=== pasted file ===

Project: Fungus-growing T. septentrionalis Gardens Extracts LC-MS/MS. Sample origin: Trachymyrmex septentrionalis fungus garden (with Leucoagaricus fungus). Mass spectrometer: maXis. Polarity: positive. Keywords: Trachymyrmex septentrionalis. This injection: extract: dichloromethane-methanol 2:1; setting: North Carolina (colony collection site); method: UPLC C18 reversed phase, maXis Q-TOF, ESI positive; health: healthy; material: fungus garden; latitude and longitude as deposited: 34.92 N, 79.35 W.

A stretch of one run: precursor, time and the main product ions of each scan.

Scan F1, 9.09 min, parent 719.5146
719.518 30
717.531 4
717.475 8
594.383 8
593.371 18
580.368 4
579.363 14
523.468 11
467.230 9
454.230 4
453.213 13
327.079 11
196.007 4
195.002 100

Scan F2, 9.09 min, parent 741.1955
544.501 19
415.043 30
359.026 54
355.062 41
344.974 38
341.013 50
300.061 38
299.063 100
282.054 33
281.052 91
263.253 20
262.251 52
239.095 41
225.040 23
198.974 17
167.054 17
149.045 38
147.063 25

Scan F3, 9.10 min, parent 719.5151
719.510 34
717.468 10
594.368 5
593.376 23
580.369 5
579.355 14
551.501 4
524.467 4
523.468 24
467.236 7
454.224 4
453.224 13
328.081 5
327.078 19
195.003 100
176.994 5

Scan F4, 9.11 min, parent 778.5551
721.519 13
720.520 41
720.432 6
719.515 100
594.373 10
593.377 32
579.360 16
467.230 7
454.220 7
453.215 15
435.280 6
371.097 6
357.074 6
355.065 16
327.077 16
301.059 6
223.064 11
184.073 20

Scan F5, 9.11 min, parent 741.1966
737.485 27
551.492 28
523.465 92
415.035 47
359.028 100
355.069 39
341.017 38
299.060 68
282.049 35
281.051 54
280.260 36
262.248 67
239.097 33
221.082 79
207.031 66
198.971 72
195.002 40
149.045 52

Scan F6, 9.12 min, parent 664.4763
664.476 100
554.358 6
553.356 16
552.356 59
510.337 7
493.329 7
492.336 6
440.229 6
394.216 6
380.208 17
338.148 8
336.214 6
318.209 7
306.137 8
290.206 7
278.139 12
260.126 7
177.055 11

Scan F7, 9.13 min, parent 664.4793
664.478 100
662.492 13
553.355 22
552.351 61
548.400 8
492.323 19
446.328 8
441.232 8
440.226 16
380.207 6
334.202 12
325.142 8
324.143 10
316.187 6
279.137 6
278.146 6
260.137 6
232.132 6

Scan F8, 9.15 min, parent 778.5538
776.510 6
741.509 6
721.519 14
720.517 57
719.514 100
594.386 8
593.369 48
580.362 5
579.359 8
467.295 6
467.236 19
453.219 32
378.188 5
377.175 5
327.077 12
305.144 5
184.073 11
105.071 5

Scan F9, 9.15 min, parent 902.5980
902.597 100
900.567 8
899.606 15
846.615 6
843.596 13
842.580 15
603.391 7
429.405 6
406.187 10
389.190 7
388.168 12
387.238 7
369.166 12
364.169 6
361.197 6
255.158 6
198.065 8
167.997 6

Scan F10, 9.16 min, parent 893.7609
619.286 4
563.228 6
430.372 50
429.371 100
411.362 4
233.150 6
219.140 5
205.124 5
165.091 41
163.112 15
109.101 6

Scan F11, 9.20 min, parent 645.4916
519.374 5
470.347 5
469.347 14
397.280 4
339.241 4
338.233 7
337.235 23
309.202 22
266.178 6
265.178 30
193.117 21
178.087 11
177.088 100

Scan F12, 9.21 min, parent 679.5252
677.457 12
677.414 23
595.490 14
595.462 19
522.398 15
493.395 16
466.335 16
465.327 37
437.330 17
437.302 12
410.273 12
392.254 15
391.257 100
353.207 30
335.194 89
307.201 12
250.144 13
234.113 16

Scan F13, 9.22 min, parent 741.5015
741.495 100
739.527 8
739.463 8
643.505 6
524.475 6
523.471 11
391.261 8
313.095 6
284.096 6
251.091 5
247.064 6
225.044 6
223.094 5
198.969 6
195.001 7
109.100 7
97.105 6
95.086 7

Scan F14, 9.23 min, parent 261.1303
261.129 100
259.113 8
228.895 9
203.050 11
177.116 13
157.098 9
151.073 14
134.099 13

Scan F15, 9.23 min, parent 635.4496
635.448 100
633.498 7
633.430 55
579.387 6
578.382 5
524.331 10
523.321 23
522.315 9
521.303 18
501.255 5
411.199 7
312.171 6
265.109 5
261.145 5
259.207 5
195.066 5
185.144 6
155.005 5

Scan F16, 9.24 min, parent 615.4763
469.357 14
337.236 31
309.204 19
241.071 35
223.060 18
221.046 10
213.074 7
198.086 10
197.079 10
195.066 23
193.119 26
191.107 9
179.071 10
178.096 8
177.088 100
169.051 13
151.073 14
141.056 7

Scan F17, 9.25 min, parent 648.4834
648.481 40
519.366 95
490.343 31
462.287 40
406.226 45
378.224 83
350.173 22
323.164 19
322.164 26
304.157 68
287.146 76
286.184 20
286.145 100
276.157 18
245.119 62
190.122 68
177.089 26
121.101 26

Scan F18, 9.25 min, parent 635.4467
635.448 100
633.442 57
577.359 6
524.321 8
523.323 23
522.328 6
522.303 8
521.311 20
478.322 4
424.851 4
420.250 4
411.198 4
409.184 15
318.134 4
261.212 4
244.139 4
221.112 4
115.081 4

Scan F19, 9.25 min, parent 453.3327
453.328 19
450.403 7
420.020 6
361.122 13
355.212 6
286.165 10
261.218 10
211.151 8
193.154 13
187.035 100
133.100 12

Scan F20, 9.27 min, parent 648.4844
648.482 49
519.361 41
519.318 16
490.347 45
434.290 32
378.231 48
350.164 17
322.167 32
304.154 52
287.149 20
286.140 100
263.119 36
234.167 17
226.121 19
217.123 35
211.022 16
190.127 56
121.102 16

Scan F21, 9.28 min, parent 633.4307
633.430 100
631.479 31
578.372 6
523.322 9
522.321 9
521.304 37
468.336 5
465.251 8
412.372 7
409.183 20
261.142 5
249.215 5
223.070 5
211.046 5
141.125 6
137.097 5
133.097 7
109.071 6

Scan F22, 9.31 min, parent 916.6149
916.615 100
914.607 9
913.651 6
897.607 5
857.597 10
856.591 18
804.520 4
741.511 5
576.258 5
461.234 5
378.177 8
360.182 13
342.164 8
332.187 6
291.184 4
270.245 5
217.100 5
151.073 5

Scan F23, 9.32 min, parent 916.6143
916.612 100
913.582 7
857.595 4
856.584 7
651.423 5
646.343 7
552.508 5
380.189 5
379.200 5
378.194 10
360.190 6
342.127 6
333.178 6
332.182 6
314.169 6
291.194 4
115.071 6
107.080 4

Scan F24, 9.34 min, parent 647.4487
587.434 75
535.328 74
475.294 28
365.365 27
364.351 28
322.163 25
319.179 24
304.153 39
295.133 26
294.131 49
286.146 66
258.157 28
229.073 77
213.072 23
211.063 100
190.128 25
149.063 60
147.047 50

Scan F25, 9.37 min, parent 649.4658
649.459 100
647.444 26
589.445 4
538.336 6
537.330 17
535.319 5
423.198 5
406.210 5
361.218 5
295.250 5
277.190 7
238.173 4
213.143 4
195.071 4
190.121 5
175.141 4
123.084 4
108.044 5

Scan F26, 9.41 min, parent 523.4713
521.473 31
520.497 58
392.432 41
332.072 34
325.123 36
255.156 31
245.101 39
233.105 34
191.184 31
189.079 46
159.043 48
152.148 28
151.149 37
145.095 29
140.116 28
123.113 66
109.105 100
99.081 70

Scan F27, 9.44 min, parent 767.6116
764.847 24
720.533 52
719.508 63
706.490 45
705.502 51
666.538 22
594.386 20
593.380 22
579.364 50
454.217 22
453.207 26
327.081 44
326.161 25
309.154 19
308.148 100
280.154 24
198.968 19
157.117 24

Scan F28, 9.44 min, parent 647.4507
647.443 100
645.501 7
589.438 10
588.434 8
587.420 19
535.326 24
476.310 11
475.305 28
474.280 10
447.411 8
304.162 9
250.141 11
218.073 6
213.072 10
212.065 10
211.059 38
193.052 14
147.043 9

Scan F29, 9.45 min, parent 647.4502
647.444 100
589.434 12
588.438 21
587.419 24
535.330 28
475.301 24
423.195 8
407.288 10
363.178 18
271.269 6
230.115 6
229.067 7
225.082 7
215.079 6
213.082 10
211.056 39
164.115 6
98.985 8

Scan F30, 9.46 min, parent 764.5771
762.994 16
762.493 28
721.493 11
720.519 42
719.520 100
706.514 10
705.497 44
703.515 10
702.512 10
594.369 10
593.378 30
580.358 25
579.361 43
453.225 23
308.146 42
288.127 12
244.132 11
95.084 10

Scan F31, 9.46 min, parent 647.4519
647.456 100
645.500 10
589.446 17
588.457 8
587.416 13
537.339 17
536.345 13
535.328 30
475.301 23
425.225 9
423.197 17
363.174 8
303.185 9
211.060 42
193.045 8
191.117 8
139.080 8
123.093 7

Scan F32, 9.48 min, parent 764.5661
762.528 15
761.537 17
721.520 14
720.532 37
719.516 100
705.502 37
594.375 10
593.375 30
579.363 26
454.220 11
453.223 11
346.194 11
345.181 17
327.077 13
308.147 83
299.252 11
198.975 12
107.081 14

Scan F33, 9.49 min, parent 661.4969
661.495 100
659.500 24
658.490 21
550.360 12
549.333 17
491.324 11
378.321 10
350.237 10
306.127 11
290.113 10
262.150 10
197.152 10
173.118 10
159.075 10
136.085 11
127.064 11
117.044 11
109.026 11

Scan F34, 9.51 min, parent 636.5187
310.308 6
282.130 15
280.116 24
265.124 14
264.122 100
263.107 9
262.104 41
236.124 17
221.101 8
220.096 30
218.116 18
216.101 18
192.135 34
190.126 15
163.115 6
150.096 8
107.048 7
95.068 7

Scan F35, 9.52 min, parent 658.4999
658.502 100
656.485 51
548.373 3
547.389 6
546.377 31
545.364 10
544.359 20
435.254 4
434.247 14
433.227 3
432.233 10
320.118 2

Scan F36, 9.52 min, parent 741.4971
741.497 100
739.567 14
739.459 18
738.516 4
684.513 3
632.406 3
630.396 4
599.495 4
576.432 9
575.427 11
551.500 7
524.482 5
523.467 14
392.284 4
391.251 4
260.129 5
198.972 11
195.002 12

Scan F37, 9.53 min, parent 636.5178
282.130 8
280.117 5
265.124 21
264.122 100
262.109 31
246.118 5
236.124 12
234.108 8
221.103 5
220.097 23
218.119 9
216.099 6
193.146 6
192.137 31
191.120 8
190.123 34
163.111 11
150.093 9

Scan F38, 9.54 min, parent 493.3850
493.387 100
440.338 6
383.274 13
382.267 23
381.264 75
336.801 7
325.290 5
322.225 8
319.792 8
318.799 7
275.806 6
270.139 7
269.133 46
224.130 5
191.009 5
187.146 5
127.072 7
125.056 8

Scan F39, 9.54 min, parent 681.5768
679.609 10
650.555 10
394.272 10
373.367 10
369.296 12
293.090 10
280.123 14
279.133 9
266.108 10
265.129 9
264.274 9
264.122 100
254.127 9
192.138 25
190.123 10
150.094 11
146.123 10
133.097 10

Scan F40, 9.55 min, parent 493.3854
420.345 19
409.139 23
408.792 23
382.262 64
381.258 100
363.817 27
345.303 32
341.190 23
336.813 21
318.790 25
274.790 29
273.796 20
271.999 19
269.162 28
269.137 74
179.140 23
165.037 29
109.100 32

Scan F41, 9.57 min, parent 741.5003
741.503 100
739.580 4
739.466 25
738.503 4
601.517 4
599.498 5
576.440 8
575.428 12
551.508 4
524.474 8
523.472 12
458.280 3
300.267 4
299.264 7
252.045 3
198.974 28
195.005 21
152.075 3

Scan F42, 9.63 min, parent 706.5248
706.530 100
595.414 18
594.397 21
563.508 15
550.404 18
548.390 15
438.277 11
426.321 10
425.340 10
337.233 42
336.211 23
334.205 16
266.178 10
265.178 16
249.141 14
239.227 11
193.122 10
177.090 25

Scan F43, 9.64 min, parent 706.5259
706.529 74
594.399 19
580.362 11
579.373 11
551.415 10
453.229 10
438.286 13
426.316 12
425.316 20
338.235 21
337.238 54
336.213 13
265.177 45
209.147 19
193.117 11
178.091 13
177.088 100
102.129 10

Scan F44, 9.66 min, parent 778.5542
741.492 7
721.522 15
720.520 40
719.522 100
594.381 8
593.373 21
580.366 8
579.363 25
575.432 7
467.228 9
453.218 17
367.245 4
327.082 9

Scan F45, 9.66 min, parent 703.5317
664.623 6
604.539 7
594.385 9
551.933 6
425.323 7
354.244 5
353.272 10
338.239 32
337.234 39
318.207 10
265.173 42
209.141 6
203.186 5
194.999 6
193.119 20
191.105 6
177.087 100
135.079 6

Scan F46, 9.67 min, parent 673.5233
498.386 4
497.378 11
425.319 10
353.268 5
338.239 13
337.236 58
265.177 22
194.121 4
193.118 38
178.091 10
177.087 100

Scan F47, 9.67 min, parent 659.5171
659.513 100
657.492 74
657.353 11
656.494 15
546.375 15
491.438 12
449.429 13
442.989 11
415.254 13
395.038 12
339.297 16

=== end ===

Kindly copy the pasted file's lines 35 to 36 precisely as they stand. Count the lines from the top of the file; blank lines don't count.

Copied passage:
149.045 38
147.063 25